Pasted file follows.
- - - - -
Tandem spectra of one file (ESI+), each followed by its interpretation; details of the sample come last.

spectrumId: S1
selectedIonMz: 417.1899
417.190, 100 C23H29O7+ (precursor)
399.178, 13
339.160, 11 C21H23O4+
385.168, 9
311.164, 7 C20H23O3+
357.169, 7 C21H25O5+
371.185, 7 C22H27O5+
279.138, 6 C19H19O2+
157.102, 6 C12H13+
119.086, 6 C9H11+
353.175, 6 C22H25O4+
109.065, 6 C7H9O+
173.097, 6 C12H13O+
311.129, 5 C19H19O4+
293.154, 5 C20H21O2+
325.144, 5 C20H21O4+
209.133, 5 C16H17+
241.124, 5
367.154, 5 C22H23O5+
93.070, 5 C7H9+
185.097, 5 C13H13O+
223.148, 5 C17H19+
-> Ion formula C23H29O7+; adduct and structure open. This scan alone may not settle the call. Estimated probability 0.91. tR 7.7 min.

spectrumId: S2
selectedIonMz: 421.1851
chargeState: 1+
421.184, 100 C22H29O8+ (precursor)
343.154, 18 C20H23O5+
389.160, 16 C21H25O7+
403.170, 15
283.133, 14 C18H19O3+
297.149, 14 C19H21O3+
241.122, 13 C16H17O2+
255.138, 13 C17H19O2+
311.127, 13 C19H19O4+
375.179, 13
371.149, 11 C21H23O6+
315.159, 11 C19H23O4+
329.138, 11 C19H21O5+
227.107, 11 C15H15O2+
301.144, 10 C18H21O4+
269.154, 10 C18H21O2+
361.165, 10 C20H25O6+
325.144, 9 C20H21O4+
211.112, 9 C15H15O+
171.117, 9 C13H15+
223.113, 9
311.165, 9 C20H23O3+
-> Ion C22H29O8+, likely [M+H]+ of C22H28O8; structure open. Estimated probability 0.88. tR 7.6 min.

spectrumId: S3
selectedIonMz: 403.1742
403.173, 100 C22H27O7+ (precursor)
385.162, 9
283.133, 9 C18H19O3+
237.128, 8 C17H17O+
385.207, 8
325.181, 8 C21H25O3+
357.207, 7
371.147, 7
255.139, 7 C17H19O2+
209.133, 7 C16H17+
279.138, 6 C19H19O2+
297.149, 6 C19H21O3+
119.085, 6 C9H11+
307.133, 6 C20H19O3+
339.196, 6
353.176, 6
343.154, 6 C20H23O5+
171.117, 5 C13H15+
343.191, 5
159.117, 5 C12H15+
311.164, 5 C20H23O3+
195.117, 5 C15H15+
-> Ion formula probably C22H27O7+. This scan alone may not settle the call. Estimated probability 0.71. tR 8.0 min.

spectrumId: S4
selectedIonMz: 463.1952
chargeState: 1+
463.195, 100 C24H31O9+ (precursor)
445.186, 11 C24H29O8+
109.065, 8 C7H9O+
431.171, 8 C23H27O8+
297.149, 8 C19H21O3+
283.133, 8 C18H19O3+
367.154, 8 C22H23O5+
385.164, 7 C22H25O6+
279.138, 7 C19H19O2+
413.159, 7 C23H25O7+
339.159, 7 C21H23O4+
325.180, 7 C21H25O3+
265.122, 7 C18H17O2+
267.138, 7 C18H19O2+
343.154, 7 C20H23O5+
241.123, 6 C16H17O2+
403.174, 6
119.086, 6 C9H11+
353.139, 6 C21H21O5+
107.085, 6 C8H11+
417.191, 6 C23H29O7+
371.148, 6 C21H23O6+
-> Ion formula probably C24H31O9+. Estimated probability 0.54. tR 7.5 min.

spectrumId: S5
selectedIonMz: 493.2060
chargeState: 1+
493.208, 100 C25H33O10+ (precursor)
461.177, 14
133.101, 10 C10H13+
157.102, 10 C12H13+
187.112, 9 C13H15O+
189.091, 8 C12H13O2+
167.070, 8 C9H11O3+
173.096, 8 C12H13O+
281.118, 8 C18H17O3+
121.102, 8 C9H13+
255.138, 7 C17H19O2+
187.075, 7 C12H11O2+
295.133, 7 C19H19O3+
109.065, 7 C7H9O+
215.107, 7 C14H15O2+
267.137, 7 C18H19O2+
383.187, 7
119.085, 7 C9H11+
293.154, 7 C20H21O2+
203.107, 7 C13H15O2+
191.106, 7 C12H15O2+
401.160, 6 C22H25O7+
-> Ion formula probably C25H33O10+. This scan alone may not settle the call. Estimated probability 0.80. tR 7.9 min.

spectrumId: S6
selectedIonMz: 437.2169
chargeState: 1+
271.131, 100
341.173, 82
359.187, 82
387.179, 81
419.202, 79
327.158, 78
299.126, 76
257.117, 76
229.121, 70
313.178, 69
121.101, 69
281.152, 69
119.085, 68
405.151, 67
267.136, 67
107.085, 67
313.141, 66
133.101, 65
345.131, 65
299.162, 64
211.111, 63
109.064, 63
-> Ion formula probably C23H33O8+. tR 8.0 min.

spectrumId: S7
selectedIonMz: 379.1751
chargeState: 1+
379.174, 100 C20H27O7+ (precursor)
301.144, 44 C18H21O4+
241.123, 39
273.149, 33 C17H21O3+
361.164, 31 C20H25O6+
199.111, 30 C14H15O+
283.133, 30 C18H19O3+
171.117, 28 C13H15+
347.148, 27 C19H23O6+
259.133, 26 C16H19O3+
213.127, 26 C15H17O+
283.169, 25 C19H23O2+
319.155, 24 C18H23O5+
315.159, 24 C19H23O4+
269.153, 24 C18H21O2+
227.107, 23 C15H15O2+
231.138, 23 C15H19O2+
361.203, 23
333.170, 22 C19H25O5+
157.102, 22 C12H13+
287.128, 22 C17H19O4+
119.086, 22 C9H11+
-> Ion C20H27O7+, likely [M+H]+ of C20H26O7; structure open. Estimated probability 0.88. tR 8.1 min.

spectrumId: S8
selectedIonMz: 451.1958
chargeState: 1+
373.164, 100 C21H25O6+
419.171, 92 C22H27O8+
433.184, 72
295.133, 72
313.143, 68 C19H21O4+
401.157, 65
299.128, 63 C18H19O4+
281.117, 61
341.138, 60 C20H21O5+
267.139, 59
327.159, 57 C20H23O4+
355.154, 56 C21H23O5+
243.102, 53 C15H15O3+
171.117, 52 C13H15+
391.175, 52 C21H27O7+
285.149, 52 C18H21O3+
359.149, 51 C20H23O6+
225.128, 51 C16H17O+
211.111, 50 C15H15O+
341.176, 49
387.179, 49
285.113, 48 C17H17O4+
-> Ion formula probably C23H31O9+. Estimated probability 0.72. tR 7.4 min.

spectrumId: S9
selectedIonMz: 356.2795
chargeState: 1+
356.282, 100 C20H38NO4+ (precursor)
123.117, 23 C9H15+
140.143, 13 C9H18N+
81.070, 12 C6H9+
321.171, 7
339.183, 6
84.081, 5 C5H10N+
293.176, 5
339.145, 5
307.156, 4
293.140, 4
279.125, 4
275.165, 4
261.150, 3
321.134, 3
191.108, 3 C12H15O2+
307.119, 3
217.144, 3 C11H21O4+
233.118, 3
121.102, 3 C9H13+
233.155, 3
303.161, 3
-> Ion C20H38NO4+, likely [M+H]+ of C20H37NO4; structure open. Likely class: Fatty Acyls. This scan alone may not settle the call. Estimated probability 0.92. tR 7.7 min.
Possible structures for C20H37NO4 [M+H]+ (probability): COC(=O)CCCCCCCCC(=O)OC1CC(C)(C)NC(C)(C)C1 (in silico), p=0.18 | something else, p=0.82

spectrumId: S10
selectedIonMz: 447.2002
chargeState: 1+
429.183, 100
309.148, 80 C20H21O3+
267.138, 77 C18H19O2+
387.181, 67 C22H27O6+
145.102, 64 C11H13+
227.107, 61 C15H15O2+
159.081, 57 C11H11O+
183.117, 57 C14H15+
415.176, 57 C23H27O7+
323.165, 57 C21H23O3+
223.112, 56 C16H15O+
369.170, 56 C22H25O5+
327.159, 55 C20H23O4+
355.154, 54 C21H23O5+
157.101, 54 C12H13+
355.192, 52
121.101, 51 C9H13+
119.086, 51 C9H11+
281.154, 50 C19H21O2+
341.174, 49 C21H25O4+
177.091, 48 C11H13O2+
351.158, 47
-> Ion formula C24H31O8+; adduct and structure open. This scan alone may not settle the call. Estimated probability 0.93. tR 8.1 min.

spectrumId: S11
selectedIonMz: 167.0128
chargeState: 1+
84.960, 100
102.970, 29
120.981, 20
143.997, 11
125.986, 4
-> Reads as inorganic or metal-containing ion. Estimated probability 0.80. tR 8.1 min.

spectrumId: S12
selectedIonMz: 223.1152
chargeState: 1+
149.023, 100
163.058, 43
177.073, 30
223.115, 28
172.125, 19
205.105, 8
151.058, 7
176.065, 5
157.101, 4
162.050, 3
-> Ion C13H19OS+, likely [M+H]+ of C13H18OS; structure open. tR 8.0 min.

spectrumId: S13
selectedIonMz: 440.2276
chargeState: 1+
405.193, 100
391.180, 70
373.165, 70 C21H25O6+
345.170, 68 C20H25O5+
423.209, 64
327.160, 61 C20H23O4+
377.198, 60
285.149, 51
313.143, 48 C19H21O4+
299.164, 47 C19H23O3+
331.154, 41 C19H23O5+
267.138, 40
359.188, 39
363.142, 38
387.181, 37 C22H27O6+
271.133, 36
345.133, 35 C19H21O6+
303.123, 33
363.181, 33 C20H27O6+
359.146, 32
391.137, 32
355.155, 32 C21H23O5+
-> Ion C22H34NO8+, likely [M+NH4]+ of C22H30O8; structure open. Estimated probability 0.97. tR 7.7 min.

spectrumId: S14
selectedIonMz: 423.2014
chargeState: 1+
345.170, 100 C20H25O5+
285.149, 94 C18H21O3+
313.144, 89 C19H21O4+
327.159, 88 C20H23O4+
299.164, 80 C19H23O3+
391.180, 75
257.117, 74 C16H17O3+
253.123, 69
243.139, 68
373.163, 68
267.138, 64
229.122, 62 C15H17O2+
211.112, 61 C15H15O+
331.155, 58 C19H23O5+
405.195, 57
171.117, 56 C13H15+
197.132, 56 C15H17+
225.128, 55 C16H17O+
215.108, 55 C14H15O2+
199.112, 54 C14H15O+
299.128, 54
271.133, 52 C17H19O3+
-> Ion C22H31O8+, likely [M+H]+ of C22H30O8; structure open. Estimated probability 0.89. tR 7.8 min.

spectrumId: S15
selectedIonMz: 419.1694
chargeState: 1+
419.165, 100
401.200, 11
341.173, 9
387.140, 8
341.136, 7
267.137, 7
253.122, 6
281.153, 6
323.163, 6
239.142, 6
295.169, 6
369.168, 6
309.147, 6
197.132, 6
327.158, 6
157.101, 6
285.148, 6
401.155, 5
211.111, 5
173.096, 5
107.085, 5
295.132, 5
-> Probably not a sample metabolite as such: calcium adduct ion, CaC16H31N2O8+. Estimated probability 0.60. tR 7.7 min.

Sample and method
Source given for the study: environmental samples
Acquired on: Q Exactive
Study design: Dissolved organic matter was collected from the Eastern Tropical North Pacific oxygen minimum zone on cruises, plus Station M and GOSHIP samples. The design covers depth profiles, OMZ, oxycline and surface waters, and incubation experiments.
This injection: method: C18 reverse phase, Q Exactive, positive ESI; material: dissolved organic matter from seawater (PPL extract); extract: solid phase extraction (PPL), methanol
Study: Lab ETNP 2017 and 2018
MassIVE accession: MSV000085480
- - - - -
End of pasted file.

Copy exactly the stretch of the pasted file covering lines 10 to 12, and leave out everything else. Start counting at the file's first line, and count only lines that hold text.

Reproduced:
371.185, 7 C22H27O5+
279.138, 6 C19H19O2+
157.102, 6 C12H13+